The "indemnity exception" applies in two classes of cases:

(1) Where the party claiming indemnity has not been guilty of any fault, except technically, or constructively, as where an innocent master was held to respond for the tort of his servant acting within the scope of his employment; or (2) where both parties have been in fault, but not in the same fault, towards the party injured, and the fault of the party from whom indemnity is claimed was the primary and efficient cause of the injury.

Degener, 27 S.W.3d at 780 (quoting Louisville Ry. Co. v. Louisville Taxicab & Transfer Co., 77 S.W.2d 36, 39 (Ky. 1934)).

Brown Hotel Co. v. Pittsburgh Fuel Co., 224 S.W.2d 165 (1949), provides a classic example of one defendant being entitled to indemnity from another because the first was not in pari delcito with the negligence alleged. When a fuel company employee left a manhole lid loose on the hotel's premises, causing injury to a pedestrian. Although the trial verdict specified that the hotel and the fuel company should each pay half of the judgment, Kentucky's highest court ultimately granted indemnity to the hotel. Id. at 165.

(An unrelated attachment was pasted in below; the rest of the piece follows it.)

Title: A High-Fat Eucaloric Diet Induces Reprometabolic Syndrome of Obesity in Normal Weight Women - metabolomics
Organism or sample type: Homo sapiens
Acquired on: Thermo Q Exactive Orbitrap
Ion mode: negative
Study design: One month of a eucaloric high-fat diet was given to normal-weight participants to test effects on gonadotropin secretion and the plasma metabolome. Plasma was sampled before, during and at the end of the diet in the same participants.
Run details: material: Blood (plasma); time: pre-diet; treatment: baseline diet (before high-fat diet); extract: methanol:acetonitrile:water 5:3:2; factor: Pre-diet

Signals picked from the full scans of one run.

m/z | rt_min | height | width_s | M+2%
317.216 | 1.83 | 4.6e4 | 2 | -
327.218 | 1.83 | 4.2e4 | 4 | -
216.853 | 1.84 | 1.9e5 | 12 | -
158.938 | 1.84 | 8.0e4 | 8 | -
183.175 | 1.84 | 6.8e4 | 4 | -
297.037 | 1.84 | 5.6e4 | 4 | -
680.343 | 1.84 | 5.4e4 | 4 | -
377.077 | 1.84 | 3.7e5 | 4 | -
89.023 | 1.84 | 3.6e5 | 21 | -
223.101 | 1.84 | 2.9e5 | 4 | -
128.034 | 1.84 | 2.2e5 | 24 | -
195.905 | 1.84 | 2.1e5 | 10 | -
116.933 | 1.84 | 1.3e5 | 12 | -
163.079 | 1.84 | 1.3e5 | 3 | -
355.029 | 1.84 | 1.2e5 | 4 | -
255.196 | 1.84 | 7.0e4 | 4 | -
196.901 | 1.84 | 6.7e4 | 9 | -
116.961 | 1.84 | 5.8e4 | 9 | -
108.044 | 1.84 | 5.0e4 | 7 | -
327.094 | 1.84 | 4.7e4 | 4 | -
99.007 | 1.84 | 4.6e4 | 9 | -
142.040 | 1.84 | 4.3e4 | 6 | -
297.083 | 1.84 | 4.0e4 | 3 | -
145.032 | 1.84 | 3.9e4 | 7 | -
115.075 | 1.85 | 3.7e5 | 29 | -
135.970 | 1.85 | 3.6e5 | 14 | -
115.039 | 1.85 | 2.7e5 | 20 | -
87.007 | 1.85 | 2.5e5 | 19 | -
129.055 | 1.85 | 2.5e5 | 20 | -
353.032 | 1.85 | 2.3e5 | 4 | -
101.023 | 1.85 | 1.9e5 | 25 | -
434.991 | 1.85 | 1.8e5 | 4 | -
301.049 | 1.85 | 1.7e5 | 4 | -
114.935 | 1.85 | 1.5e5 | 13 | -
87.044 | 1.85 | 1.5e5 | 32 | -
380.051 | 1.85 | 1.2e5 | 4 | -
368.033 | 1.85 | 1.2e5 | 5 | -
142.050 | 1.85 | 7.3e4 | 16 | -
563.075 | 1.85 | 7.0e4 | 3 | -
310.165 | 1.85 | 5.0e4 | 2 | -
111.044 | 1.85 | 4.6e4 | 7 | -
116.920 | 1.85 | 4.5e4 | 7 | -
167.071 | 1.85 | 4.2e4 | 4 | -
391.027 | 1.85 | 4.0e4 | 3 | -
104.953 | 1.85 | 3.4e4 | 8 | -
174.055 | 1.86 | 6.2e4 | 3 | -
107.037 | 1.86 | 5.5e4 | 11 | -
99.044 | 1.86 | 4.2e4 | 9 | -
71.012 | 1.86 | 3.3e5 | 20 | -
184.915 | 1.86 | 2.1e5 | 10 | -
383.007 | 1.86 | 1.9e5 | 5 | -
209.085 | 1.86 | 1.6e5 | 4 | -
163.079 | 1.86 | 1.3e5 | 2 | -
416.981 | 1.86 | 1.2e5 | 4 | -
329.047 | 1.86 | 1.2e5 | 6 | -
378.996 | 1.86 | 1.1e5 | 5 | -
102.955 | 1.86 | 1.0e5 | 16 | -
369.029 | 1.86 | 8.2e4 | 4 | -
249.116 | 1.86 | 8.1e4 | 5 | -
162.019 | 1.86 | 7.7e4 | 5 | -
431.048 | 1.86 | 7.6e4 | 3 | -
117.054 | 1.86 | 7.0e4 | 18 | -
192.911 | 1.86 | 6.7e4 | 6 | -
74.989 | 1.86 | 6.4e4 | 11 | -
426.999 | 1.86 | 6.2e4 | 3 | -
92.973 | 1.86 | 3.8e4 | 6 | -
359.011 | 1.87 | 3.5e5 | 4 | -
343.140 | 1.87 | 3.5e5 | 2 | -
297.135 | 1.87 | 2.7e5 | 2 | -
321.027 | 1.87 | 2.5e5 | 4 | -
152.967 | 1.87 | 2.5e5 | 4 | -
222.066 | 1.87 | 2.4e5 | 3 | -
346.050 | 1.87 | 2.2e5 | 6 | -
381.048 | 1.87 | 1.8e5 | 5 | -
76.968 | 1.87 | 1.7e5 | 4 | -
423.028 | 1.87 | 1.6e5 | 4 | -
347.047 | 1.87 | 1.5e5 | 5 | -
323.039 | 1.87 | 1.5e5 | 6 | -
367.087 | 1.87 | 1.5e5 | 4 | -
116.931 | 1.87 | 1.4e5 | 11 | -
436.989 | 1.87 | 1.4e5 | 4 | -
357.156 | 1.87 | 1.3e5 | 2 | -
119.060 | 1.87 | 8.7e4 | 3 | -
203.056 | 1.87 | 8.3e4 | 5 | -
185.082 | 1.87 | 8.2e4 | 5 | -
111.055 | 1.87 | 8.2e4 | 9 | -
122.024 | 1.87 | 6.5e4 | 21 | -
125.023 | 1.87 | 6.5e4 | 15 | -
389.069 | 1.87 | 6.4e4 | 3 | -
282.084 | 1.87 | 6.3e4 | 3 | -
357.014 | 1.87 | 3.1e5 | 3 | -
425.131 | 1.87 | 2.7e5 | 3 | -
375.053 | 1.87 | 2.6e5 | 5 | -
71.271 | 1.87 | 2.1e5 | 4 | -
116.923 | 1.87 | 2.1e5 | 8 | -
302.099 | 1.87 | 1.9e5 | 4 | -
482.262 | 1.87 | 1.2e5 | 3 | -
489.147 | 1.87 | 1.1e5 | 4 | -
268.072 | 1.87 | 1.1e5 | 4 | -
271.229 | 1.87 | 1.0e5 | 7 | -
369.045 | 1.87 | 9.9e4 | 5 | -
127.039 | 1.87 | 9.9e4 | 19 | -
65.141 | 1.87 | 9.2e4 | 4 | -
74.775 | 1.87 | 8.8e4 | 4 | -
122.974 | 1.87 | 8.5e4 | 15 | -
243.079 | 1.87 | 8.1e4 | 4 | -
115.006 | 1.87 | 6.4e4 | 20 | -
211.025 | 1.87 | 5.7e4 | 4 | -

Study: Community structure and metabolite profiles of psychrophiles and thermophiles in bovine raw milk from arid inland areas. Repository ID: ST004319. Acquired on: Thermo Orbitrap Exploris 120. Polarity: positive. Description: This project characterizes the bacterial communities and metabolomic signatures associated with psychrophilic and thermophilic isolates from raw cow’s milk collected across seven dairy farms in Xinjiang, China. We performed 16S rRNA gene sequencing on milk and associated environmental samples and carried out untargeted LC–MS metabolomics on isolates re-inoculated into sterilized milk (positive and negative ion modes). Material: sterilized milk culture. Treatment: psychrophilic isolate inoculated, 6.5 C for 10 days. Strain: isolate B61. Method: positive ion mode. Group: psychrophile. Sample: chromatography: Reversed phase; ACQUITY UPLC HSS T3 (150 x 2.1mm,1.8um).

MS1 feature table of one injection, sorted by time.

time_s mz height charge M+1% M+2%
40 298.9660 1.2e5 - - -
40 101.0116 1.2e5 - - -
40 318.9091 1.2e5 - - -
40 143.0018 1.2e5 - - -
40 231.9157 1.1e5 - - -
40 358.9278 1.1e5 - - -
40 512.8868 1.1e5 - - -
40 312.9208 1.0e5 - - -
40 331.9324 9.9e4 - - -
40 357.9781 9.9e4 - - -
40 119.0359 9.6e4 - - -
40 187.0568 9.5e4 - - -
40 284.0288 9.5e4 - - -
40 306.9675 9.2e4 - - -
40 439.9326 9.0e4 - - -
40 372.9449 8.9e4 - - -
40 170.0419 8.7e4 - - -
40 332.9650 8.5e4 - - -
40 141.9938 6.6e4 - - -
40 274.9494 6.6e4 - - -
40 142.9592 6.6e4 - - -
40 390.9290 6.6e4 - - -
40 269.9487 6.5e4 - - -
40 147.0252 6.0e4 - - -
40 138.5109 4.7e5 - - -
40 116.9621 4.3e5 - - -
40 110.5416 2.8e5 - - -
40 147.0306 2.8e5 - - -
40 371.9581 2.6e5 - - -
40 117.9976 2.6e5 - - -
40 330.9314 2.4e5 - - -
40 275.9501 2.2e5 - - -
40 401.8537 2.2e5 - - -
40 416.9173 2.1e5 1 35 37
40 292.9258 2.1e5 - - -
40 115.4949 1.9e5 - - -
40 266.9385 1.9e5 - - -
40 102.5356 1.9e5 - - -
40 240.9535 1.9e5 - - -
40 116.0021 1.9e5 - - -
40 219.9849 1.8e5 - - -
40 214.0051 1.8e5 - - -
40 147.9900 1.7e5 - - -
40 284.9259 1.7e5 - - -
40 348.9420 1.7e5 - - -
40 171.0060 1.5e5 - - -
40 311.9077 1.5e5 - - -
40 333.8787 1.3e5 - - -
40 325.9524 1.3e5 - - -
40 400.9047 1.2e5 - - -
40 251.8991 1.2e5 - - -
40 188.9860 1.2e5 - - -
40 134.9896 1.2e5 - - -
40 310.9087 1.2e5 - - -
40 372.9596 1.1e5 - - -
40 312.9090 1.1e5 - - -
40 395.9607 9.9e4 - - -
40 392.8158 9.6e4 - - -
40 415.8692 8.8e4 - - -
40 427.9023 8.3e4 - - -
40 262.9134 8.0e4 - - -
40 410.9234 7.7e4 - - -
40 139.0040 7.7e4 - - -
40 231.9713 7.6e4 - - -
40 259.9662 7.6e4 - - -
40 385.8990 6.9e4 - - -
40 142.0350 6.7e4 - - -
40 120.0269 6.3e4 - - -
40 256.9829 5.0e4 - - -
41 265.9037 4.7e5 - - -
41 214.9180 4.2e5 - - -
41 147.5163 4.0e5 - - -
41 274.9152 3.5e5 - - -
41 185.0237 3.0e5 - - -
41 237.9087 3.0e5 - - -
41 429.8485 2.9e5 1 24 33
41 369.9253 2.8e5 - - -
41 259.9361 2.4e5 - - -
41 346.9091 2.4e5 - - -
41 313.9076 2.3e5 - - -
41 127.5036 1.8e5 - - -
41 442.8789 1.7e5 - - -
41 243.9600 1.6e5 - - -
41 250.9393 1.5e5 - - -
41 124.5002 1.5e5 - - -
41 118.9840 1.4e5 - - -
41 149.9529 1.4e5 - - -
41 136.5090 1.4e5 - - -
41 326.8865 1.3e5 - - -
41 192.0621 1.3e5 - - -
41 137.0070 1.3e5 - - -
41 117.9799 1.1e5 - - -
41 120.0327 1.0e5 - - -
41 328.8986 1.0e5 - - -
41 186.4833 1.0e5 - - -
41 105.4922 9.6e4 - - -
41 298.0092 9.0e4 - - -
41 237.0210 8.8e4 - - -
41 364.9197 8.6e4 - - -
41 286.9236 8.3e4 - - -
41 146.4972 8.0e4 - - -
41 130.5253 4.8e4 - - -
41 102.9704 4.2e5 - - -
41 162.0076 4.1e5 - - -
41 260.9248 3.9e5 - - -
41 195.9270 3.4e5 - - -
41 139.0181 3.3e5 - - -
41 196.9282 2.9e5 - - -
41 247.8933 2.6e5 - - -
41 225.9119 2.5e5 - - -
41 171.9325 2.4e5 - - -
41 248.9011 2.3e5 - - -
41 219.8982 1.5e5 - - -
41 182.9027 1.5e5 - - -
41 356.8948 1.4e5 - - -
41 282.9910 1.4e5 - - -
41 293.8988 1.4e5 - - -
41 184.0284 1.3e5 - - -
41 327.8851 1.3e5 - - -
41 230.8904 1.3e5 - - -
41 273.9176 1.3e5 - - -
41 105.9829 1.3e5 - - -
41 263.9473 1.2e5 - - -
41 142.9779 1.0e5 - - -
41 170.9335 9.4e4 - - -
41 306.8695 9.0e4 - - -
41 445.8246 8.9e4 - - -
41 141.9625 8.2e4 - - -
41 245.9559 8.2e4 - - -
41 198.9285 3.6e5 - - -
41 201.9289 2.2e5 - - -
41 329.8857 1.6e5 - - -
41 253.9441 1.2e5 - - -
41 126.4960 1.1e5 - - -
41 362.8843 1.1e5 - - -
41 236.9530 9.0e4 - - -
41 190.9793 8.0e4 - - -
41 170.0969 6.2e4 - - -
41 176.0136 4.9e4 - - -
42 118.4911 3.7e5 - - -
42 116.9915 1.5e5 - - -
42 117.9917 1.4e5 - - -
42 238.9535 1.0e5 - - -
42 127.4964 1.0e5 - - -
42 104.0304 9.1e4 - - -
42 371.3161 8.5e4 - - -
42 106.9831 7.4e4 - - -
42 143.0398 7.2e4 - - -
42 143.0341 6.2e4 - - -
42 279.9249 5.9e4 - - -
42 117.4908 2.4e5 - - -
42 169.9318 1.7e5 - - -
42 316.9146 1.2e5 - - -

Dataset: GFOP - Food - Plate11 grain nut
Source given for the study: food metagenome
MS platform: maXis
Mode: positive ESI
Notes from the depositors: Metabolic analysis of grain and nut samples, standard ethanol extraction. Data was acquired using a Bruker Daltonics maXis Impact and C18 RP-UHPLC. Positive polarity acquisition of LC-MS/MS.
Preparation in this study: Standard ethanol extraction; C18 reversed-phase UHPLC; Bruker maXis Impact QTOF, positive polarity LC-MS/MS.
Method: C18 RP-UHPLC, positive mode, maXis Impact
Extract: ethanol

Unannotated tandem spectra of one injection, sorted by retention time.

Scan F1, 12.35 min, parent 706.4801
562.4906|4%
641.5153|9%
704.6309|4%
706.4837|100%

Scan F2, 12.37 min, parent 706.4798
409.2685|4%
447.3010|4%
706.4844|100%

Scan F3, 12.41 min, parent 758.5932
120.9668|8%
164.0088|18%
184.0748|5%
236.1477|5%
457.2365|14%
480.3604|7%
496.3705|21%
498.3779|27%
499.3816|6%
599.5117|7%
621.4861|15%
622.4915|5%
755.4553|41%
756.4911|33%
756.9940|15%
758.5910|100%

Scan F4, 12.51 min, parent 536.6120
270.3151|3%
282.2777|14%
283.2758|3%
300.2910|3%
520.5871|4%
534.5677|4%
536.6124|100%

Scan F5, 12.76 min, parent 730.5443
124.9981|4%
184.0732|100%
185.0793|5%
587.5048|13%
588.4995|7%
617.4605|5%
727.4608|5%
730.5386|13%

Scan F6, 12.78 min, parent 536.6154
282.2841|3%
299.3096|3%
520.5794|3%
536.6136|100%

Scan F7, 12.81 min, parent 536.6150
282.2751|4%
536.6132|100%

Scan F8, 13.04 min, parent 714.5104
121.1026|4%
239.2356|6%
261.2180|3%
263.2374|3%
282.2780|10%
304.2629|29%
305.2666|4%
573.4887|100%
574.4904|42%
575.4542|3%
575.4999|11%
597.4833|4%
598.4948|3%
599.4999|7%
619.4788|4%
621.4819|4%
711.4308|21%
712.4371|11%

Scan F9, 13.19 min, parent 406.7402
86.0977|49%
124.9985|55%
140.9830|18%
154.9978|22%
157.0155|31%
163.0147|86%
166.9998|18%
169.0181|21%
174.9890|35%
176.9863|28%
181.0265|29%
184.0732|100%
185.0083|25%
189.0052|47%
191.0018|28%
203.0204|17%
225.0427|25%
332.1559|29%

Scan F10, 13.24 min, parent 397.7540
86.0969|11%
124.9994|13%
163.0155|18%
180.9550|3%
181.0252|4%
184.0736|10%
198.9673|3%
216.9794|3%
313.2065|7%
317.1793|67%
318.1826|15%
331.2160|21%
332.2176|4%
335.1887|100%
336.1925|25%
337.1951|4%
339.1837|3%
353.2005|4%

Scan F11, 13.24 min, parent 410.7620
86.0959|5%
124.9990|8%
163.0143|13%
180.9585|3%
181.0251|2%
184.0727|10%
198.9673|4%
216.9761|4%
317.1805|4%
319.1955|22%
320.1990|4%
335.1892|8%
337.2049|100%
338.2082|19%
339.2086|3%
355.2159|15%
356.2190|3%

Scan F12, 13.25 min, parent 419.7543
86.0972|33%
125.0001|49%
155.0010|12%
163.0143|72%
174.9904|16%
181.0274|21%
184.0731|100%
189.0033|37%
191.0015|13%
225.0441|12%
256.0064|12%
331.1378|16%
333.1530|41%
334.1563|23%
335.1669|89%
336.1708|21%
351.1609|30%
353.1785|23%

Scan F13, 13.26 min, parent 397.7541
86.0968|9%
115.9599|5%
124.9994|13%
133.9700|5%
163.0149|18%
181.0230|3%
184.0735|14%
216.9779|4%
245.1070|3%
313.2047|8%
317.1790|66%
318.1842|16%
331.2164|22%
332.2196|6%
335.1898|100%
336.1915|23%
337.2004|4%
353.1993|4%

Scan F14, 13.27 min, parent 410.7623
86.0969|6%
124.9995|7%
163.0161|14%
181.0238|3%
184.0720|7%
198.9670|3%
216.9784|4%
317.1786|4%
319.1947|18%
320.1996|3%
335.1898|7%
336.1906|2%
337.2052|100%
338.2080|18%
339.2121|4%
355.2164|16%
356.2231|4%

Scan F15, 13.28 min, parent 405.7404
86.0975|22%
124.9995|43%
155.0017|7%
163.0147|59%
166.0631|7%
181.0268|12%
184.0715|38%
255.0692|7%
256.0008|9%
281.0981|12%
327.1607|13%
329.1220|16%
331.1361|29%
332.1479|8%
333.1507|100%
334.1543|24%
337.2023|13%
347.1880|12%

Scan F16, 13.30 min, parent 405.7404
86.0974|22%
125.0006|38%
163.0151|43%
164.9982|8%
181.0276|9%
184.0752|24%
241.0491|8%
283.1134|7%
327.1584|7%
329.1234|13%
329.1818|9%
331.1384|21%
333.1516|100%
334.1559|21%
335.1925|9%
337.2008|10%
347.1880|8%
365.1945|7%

Brown reasoned that the fuel company employee's failure to securely cover the manhole served as the "primary, efficient and direct cause of the accident"-the "positive antecedent" that exposed the hotel to liability. Id. at 167. "Both were in fault but not the same fault toward the party injured. The employees of the two companies were not acting jointly or concurrently or contributory in committing the tort. They were not in pari delicto." Id . Brown articulated the governing principle of the indemnity doctrine: